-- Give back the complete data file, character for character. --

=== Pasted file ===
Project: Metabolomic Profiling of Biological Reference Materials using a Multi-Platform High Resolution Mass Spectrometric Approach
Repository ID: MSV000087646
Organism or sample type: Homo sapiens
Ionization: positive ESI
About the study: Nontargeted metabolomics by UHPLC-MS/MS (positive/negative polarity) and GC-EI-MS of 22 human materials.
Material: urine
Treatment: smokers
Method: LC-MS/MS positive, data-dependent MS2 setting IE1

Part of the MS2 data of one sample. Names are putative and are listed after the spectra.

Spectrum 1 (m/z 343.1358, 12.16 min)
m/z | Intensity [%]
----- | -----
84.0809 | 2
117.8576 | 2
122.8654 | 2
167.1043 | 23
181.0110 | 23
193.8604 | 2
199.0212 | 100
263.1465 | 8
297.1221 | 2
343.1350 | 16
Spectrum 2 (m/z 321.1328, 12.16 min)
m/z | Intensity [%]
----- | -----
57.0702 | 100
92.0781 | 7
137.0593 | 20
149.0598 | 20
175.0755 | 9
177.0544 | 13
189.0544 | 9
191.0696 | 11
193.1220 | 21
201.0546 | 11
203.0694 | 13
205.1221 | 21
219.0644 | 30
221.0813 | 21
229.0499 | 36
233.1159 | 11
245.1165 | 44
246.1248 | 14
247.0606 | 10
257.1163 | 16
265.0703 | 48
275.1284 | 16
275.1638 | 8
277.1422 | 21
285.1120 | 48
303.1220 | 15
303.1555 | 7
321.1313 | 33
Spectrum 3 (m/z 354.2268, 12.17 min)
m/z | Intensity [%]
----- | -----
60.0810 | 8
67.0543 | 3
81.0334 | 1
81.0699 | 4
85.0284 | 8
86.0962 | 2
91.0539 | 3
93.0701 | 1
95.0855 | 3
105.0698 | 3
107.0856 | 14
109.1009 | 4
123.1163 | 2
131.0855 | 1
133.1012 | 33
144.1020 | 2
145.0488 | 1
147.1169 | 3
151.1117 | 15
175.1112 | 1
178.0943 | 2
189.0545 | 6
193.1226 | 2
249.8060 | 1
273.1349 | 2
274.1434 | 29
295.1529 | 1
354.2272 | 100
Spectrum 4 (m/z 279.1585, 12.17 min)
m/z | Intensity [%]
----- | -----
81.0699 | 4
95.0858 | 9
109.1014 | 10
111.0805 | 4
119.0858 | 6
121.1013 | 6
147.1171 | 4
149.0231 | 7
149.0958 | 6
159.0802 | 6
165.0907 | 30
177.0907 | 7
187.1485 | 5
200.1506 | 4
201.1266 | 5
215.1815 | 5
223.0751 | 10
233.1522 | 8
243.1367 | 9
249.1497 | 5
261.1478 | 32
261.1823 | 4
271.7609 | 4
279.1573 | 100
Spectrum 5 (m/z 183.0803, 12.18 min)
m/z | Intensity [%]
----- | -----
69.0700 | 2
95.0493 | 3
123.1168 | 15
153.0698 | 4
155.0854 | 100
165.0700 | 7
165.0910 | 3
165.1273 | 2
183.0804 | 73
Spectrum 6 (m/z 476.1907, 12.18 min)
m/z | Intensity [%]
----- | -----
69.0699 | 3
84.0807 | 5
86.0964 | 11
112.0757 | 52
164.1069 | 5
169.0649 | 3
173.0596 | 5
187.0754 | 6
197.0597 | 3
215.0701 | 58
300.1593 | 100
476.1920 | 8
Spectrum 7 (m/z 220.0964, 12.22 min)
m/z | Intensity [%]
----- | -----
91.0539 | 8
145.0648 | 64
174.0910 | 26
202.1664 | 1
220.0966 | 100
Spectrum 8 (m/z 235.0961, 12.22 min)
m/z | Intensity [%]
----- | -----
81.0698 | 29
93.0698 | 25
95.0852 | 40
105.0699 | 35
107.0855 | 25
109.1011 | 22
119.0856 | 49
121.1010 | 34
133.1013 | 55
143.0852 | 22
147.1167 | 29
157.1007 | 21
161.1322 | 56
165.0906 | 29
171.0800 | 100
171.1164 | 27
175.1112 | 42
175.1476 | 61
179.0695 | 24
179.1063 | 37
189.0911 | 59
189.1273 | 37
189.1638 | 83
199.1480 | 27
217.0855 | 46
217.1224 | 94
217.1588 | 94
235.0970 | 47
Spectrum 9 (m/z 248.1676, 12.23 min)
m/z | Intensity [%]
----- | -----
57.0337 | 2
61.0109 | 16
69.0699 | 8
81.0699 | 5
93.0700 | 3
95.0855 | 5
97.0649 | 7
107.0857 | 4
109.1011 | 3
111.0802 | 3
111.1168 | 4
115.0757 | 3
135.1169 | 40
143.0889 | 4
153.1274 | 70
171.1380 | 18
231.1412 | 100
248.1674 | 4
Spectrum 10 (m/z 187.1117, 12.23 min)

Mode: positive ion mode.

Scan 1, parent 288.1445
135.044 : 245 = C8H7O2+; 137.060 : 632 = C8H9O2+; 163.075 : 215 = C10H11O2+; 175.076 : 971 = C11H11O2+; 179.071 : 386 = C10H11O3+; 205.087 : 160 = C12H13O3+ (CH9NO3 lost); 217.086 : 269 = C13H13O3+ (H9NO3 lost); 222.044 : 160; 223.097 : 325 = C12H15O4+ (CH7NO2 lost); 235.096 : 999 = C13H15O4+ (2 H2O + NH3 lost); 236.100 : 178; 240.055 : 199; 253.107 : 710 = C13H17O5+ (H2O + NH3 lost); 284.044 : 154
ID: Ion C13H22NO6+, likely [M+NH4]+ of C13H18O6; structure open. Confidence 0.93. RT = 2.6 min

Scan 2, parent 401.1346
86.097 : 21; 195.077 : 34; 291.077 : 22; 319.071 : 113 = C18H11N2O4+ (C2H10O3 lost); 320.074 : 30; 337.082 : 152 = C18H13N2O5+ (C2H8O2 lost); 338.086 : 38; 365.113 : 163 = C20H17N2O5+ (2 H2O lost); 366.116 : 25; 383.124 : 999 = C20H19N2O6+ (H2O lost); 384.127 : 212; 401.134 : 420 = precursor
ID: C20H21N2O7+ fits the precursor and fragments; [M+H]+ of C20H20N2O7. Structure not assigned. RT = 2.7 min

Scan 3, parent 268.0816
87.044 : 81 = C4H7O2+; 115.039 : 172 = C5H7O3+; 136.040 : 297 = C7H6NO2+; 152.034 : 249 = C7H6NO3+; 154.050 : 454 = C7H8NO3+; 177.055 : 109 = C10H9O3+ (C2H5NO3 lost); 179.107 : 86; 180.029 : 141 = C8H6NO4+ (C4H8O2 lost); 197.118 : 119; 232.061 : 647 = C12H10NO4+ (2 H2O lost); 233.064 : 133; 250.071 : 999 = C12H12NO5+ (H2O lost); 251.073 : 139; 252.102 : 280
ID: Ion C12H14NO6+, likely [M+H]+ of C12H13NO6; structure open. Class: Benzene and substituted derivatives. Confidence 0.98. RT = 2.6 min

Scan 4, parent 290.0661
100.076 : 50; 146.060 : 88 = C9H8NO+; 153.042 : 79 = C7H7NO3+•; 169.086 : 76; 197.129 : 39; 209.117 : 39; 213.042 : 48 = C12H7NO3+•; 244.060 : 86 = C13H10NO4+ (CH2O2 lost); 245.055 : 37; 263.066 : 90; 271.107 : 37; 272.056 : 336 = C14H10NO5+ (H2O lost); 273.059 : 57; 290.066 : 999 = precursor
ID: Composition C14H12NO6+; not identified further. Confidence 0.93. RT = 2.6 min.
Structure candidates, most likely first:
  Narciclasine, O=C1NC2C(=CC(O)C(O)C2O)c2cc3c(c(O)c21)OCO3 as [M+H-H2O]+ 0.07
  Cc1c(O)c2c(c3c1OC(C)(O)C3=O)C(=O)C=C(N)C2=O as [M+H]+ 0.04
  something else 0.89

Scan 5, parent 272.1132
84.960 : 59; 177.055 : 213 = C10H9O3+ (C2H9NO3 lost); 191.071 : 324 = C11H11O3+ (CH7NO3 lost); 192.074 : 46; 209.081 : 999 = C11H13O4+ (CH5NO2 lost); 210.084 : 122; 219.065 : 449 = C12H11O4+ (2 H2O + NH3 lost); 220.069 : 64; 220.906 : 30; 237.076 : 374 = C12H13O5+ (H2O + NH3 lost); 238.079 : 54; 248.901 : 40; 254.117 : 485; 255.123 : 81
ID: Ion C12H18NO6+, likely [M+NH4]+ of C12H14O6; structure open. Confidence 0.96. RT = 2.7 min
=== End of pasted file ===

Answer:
Project: Metabolomic Profiling of Biological Reference Materials using a Multi-Platform High Resolution Mass Spectrometric Approach
Repository ID: MSV000087646
Organism or sample type: Homo sapiens
Ionization: positive ESI
About the study: Nontargeted metabolomics by UHPLC-MS/MS (positive/negative polarity) and GC-EI-MS of 22 human materials.
Material: urine
Treatment: smokers
Method: LC-MS/MS positive, data-dependent MS2 setting IE1

Part of the MS2 data of one sample. Names are putative and are listed after the spectra.

Spectrum 1 (m/z 343.1358, 12.16 min)
m/z | Intensity [%]
----- | -----
84.0809 | 2
117.8576 | 2
122.8654 | 2
167.1043 | 23
181.0110 | 23
193.8604 | 2
199.0212 | 100
263.1465 | 8
297.1221 | 2
343.1350 | 16
Spectrum 2 (m/z 321.1328, 12.16 min)
m/z | Intensity [%]
----- | -----
57.0702 | 100
92.0781 | 7
137.0593 | 20
149.0598 | 20
175.0755 | 9
177.0544 | 13
189.0544 | 9
191.0696 | 11
193.1220 | 21
201.0546 | 11
203.0694 | 13
205.1221 | 21
219.0644 | 30
221.0813 | 21
229.0499 | 36
233.1159 | 11
245.1165 | 44
246.1248 | 14
247.0606 | 10
257.1163 | 16
265.0703 | 48
275.1284 | 16
275.1638 | 8
277.1422 | 21
285.1120 | 48
303.1220 | 15
303.1555 | 7
321.1313 | 33
Spectrum 3 (m/z 354.2268, 12.17 min)
m/z | Intensity [%]
----- | -----
60.0810 | 8
67.0543 | 3
81.0334 | 1
81.0699 | 4
85.0284 | 8
86.0962 | 2
91.0539 | 3
93.0701 | 1
95.0855 | 3
105.0698 | 3
107.0856 | 14
109.1009 | 4
123.1163 | 2
131.0855 | 1
133.1012 | 33
144.1020 | 2
145.0488 | 1
147.1169 | 3
151.1117 | 15
175.1112 | 1
178.0943 | 2
189.0545 | 6
193.1226 | 2
249.8060 | 1
273.1349 | 2
274.1434 | 29
295.1529 | 1
354.2272 | 100
Spectrum 4 (m/z 279.1585, 12.17 min)
m/z | Intensity [%]
----- | -----
81.0699 | 4
95.0858 | 9
109.1014 | 10
111.0805 | 4
119.0858 | 6
121.1013 | 6
147.1171 | 4
149.0231 | 7
149.0958 | 6
159.0802 | 6
165.0907 | 30
177.0907 | 7
187.1485 | 5
200.1506 | 4
201.1266 | 5
215.1815 | 5
223.0751 | 10
233.1522 | 8
243.1367 | 9
249.1497 | 5
261.1478 | 32
261.1823 | 4
271.7609 | 4
279.1573 | 100
Spectrum 5 (m/z 183.0803, 12.18 min)
m/z | Intensity [%]
----- | -----
69.0700 | 2
95.0493 | 3
123.1168 | 15
153.0698 | 4
155.0854 | 100
165.0700 | 7
165.0910 | 3
165.1273 | 2
183.0804 | 73
Spectrum 6 (m/z 476.1907, 12.18 min)
m/z | Intensity [%]
----- | -----
69.0699 | 3
84.0807 | 5
86.0964 | 11
112.0757 | 52
164.1069 | 5
169.0649 | 3
173.0596 | 5
187.0754 | 6
197.0597 | 3
215.0701 | 58
300.1593 | 100
476.1920 | 8
Spectrum 7 (m/z 220.0964, 12.22 min)
m/z | Intensity [%]
----- | -----
91.0539 | 8
145.0648 | 64
174.0910 | 26
202.1664 | 1
220.0966 | 100
Spectrum 8 (m/z 235.0961, 12.22 min)
m/z | Intensity [%]
----- | -----
81.0698 | 29
93.0698 | 25
95.0852 | 40
105.0699 | 35
107.0855 | 25
109.1011 | 22
119.0856 | 49
121.1010 | 34
133.1013 | 55
143.0852 | 22
147.1167 | 29
157.1007 | 21
161.1322 | 56
165.0906 | 29
171.0800 | 100
171.1164 | 27
175.1112 | 42
175.1476 | 61
179.0695 | 24
179.1063 | 37
189.0911 | 59
189.1273 | 37
189.1638 | 83
199.1480 | 27
217.0855 | 46
217.1224 | 94
217.1588 | 94
235.0970 | 47
Spectrum 9 (m/z 248.1676, 12.23 min)
m/z | Intensity [%]
----- | -----
57.0337 | 2
61.0109 | 16
69.0699 | 8
81.0699 | 5
93.0700 | 3
95.0855 | 5
97.0649 | 7
107.0857 | 4
109.1011 | 3
111.0802 | 3
111.1168 | 4
115.0757 | 3
135.1169 | 40
143.0889 | 4
153.1274 | 70
171.1380 | 18
231.1412 | 100
248.1674 | 4
Spectrum 10 (m/z 187.1117, 12.23 min)

Mode: positive ion mode.

Scan 1, parent 288.1445
135.044 : 245 = C8H7O2+; 137.060 : 632 = C8H9O2+; 163.075 : 215 = C10H11O2+; 175.076 : 971 = C11H11O2+; 179.071 : 386 = C10H11O3+; 205.087 : 160 = C12H13O3+ (CH9NO3 lost); 217.086 : 269 = C13H13O3+ (H9NO3 lost); 222.044 : 160; 223.097 : 325 = C12H15O4+ (CH7NO2 lost); 235.096 : 999 = C13H15O4+ (2 H2O + NH3 lost); 236.100 : 178; 240.055 : 199; 253.107 : 710 = C13H17O5+ (H2O + NH3 lost); 284.044 : 154
ID: Ion C13H22NO6+, likely [M+NH4]+ of C13H18O6; structure open. Confidence 0.93. RT = 2.6 min

Scan 2, parent 401.1346
86.097 : 21; 195.077 : 34; 291.077 : 22; 319.071 : 113 = C18H11N2O4+ (C2H10O3 lost); 320.074 : 30; 337.082 : 152 = C18H13N2O5+ (C2H8O2 lost); 338.086 : 38; 365.113 : 163 = C20H17N2O5+ (2 H2O lost); 366.116 : 25; 383.124 : 999 = C20H19N2O6+ (H2O lost); 384.127 : 212; 401.134 : 420 = precursor
ID: C20H21N2O7+ fits the precursor and fragments; [M+H]+ of C20H20N2O7. Structure not assigned. RT = 2.7 min

Scan 3, parent 268.0816
87.044 : 81 = C4H7O2+; 115.039 : 172 = C5H7O3+; 136.040 : 297 = C7H6NO2+; 152.034 : 249 = C7H6NO3+; 154.050 : 454 = C7H8NO3+; 177.055 : 109 = C10H9O3+ (C2H5NO3 lost); 179.107 : 86; 180.029 : 141 = C8H6NO4+ (C4H8O2 lost); 197.118 : 119; 232.061 : 647 = C12H10NO4+ (2 H2O lost); 233.064 : 133; 250.071 : 999 = C12H12NO5+ (H2O lost); 251.073 : 139; 252.102 : 280
ID: Ion C12H14NO6+, likely [M+H]+ of C12H13NO6; structure open. Class: Benzene and substituted derivatives. Confidence 0.98. RT = 2.6 min

Scan 4, parent 290.0661
100.076 : 50; 146.060 : 88 = C9H8NO+; 153.042 : 79 = C7H7NO3+•; 169.086 : 76; 197.129 : 39; 209.117 : 39; 213.042 : 48 = C12H7NO3+•; 244.060 : 86 = C13H10NO4+ (CH2O2 lost); 245.055 : 37; 263.066 : 90; 271.107 : 37; 272.056 : 336 = C14H10NO5+ (H2O lost); 273.059 : 57; 290.066 : 999 = precursor
ID: Composition C14H12NO6+; not identified further. Confidence 0.93. RT = 2.6 min.
Structure candidates, most likely first:
  Narciclasine, O=C1NC2C(=CC(O)C(O)C2O)c2cc3c(c(O)c21)OCO3 as [M+H-H2O]+ 0.07
  Cc1c(O)c2c(c3c1OC(C)(O)C3=O)C(=O)C=C(N)C2=O as [M+H]+ 0.04
  something else 0.89

Scan 5, parent 272.1132
84.960 : 59; 177.055 : 213 = C10H9O3+ (C2H9NO3 lost); 191.071 : 324 = C11H11O3+ (CH7NO3 lost); 192.074 : 46; 209.081 : 999 = C11H13O4+ (CH5NO2 lost); 210.084 : 122; 219.065 : 449 = C12H11O4+ (2 H2O + NH3 lost); 220.069 : 64; 220.906 : 30; 237.076 : 374 = C12H13O5+ (H2O + NH3 lost); 238.079 : 54; 248.901 : 40; 254.117 : 485; 255.123 : 81
ID: Ion C12H18NO6+, likely [M+NH4]+ of C12H14O6; structure open. Confidence 0.96. RT = 2.7 min